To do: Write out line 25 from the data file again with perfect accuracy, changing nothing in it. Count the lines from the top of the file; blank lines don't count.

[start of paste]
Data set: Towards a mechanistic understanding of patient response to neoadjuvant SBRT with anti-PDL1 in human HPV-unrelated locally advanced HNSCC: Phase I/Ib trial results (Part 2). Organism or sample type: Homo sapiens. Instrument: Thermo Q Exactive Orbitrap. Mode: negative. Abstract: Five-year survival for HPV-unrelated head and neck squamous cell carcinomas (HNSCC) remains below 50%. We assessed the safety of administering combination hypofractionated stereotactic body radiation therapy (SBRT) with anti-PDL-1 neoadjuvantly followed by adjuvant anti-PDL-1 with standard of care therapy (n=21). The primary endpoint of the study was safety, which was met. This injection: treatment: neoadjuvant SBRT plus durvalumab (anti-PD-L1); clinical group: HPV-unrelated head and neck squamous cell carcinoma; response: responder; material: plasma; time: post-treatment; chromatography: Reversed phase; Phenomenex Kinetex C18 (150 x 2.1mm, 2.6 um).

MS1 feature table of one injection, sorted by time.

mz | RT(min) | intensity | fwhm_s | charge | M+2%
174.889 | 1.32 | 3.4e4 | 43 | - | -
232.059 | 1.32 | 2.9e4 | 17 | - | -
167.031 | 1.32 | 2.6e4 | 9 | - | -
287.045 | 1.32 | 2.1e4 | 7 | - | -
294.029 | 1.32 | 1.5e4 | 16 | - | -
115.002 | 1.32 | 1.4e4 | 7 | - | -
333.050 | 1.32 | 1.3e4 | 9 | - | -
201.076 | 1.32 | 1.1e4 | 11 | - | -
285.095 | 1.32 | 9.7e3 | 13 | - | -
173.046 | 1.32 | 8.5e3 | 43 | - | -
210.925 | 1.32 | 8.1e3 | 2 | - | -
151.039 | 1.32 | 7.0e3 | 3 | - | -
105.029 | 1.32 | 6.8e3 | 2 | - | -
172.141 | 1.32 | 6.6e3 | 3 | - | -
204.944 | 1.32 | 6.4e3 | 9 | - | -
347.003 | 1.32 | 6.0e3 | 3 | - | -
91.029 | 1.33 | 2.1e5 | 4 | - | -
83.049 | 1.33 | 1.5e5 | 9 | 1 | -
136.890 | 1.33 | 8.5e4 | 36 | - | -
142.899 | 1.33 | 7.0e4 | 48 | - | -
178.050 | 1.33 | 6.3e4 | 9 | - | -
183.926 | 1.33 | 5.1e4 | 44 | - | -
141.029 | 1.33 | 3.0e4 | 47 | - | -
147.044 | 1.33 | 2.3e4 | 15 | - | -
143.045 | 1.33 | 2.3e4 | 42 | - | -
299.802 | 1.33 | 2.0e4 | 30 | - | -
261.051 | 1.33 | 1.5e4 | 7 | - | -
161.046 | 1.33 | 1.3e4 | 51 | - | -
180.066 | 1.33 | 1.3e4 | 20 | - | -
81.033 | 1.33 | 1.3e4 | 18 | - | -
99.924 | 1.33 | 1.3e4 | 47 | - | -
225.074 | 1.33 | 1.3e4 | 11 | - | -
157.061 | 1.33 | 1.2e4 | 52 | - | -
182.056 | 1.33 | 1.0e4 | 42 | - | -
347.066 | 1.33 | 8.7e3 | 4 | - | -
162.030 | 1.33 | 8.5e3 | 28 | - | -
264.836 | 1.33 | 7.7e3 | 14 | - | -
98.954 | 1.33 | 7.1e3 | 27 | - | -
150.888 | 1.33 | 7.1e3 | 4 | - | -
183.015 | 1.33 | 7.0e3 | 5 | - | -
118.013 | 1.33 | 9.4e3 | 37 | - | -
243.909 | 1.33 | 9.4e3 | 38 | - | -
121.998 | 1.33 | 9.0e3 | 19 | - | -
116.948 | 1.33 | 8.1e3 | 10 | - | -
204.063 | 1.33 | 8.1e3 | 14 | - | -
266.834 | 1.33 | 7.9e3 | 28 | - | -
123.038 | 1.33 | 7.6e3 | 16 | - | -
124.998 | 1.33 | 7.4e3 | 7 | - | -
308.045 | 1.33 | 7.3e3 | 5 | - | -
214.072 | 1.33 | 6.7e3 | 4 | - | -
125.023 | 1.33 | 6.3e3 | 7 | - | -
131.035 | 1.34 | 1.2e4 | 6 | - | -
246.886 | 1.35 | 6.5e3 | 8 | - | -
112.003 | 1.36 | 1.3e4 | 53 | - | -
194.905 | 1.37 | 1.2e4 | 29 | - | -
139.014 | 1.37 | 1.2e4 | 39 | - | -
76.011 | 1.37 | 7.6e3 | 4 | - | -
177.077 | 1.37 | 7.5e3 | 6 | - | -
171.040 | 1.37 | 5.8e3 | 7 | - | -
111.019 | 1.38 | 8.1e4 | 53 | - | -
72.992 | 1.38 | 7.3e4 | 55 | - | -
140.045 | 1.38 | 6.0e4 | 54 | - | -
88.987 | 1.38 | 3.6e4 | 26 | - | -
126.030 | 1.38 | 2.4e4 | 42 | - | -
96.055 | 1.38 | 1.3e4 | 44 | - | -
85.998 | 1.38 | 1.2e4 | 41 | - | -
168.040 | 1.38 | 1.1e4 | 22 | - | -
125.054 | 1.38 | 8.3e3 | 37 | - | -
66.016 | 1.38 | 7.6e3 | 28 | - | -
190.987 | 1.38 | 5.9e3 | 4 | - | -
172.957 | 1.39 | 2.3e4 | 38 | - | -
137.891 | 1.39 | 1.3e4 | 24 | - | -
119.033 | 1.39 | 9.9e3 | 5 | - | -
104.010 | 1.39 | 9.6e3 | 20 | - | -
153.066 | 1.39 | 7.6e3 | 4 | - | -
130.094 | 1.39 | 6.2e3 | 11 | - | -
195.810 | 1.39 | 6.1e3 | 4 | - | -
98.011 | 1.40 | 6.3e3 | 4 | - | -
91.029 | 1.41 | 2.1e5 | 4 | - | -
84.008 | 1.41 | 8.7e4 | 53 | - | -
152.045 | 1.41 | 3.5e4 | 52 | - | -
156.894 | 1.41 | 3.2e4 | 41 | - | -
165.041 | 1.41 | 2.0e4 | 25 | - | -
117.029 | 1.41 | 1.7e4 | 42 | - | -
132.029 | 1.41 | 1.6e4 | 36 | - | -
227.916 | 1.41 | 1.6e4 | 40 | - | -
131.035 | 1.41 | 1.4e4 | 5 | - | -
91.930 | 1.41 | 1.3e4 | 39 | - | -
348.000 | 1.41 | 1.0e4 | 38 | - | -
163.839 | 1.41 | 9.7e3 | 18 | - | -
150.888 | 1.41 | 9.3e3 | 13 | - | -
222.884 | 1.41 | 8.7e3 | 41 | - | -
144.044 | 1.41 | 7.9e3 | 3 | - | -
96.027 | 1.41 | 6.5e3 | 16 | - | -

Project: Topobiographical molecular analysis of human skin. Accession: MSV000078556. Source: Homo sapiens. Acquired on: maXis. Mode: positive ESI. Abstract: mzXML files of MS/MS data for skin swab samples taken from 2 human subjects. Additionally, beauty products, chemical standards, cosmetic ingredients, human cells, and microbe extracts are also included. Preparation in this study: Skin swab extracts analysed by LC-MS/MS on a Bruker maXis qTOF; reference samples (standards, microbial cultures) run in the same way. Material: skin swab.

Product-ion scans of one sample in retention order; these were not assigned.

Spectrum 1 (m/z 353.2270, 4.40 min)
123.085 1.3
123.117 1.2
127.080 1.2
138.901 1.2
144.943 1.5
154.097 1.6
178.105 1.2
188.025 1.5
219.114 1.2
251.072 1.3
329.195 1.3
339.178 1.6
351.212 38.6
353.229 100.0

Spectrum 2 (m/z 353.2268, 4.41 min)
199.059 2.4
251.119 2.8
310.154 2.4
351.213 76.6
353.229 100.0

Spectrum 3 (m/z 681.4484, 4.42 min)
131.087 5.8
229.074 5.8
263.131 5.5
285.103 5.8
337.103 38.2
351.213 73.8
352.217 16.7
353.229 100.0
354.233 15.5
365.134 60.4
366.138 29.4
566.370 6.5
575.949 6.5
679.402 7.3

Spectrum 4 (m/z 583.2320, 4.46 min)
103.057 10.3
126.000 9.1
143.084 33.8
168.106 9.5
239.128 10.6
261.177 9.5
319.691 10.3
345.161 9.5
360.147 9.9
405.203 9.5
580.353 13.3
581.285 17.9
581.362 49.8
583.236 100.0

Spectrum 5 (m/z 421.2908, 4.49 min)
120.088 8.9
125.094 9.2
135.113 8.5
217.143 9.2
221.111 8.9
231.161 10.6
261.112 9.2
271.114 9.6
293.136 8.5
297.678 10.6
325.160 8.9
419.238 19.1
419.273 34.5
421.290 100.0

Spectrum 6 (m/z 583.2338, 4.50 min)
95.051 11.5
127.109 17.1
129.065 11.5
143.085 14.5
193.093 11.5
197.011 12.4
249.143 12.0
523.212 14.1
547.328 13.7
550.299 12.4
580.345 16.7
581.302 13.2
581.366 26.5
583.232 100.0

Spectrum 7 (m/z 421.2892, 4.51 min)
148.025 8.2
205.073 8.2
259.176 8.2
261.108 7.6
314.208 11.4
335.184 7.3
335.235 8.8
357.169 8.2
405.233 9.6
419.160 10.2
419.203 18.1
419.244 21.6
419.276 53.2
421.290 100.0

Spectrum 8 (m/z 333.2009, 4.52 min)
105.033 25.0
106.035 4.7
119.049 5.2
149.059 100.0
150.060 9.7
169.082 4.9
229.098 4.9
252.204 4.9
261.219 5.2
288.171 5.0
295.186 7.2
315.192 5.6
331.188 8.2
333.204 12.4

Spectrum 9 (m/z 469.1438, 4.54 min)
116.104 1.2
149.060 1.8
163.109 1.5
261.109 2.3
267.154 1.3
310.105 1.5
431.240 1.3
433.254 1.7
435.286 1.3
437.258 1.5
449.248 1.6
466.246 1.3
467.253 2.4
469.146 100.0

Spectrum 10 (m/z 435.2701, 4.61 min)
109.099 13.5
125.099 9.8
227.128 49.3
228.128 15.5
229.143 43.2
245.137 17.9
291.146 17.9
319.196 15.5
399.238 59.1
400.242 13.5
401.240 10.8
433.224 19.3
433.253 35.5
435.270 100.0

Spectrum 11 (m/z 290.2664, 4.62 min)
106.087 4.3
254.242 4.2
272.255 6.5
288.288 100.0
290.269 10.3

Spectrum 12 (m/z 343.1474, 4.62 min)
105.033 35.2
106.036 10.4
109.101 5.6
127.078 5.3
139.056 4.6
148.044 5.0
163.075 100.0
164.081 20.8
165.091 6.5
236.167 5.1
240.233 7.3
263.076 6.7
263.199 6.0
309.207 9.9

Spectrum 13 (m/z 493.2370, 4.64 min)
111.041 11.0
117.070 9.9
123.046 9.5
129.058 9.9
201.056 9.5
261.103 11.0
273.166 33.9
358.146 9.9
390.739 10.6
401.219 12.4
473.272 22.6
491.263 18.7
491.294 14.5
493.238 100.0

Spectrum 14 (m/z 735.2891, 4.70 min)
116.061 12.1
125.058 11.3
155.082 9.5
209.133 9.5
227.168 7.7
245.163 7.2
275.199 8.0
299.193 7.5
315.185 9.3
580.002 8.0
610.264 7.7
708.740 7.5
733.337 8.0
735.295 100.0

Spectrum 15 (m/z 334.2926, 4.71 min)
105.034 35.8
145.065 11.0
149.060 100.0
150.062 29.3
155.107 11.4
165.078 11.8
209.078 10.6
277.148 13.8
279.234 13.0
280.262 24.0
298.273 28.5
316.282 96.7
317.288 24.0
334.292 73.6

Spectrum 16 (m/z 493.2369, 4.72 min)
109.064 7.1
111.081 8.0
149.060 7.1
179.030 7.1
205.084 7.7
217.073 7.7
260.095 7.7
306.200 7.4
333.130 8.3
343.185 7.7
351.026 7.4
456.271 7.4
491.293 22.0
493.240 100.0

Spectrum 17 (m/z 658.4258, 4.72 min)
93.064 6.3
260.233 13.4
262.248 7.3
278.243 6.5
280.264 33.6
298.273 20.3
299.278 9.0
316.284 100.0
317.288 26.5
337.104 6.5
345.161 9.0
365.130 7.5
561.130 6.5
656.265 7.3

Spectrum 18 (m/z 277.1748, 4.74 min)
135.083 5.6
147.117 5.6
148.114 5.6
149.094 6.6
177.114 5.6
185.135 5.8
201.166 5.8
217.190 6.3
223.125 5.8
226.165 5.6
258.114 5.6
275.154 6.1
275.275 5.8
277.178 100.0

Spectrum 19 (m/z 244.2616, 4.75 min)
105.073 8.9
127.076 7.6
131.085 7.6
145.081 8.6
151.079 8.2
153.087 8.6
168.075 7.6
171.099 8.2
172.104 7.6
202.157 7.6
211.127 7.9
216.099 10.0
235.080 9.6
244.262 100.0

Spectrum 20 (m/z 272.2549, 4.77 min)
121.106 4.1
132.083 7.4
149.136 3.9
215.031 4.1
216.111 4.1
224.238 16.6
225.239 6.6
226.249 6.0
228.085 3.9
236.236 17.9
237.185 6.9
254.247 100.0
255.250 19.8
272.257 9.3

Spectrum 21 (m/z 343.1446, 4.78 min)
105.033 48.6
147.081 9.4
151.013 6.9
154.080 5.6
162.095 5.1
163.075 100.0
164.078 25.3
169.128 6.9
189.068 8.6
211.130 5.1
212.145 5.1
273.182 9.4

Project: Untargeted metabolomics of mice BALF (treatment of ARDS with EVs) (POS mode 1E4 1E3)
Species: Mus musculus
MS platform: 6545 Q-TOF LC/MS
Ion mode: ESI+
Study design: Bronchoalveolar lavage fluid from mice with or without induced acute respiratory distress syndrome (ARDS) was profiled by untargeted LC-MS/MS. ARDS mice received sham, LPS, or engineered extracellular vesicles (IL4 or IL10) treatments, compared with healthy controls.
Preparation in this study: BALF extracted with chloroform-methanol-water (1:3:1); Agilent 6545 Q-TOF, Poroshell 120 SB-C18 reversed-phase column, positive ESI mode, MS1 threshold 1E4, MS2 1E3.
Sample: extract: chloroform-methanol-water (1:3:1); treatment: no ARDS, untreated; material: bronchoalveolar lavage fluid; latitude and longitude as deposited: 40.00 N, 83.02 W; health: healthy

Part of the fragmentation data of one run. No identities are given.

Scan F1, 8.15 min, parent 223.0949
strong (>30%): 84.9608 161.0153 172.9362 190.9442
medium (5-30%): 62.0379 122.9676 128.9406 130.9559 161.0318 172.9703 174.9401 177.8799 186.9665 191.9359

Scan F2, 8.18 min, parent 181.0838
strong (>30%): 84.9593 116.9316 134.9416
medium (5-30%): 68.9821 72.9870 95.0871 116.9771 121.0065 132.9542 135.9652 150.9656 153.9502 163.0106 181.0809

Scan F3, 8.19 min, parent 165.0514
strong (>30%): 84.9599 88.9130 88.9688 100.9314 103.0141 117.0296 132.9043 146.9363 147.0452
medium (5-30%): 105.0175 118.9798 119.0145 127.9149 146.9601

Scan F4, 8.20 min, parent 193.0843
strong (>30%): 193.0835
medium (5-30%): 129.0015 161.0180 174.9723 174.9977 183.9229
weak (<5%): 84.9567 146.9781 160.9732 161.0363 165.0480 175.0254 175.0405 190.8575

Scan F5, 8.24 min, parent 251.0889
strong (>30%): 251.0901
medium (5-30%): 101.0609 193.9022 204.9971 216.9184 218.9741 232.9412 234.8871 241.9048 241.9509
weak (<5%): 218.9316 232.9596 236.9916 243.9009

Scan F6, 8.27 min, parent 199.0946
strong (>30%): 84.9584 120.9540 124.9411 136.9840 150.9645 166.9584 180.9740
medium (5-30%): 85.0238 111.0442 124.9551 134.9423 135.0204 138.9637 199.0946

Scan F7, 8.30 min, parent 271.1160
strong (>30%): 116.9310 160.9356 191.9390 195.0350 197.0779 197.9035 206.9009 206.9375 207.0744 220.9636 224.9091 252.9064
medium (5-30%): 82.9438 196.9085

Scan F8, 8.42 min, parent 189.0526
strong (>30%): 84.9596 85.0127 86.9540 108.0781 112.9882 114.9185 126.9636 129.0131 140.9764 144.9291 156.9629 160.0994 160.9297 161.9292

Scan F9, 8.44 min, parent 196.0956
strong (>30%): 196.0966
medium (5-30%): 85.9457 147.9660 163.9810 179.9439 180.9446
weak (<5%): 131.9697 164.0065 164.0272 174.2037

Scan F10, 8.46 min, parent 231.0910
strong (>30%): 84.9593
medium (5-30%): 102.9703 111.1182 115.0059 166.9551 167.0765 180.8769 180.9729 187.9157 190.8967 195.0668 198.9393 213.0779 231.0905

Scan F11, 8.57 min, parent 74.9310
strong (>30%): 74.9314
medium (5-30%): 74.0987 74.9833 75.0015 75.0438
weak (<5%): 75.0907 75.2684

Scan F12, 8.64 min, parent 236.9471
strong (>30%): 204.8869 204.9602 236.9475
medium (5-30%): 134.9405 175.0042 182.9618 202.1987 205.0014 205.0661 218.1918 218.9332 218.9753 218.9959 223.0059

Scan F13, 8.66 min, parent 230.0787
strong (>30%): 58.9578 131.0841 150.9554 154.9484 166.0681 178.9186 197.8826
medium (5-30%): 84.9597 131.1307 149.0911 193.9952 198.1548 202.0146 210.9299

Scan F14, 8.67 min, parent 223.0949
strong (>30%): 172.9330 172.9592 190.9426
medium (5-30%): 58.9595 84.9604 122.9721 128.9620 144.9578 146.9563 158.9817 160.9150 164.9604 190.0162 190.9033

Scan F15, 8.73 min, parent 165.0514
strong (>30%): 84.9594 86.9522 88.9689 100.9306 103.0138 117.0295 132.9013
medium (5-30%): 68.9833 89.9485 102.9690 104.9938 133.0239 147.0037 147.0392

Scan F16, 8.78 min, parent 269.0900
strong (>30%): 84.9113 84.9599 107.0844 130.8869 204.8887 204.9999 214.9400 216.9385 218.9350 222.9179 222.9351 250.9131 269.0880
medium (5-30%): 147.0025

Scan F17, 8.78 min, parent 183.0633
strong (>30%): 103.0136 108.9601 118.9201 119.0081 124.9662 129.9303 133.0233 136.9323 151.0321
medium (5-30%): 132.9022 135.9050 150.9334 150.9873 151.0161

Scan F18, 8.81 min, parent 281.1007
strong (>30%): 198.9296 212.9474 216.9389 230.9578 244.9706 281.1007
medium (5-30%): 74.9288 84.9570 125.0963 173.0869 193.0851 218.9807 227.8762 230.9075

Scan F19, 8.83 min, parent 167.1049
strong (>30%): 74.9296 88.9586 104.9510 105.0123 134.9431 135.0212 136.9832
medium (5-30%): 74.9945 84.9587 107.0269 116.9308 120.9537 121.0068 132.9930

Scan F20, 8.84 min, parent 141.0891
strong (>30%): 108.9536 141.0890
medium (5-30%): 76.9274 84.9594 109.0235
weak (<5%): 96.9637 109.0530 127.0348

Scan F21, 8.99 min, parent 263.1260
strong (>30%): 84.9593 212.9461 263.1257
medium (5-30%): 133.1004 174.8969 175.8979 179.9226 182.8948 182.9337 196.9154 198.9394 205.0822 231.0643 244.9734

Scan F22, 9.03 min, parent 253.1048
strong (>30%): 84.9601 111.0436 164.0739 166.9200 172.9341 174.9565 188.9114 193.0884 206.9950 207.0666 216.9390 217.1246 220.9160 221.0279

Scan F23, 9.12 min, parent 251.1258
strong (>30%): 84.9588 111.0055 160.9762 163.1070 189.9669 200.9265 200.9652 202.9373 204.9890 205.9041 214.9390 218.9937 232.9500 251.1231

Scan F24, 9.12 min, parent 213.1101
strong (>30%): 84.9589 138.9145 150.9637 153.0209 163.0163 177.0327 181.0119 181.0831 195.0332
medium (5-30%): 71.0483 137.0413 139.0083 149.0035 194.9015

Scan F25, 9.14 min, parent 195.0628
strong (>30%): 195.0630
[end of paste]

183.926 | 1.33 | 5.1e4 | 44 | - | -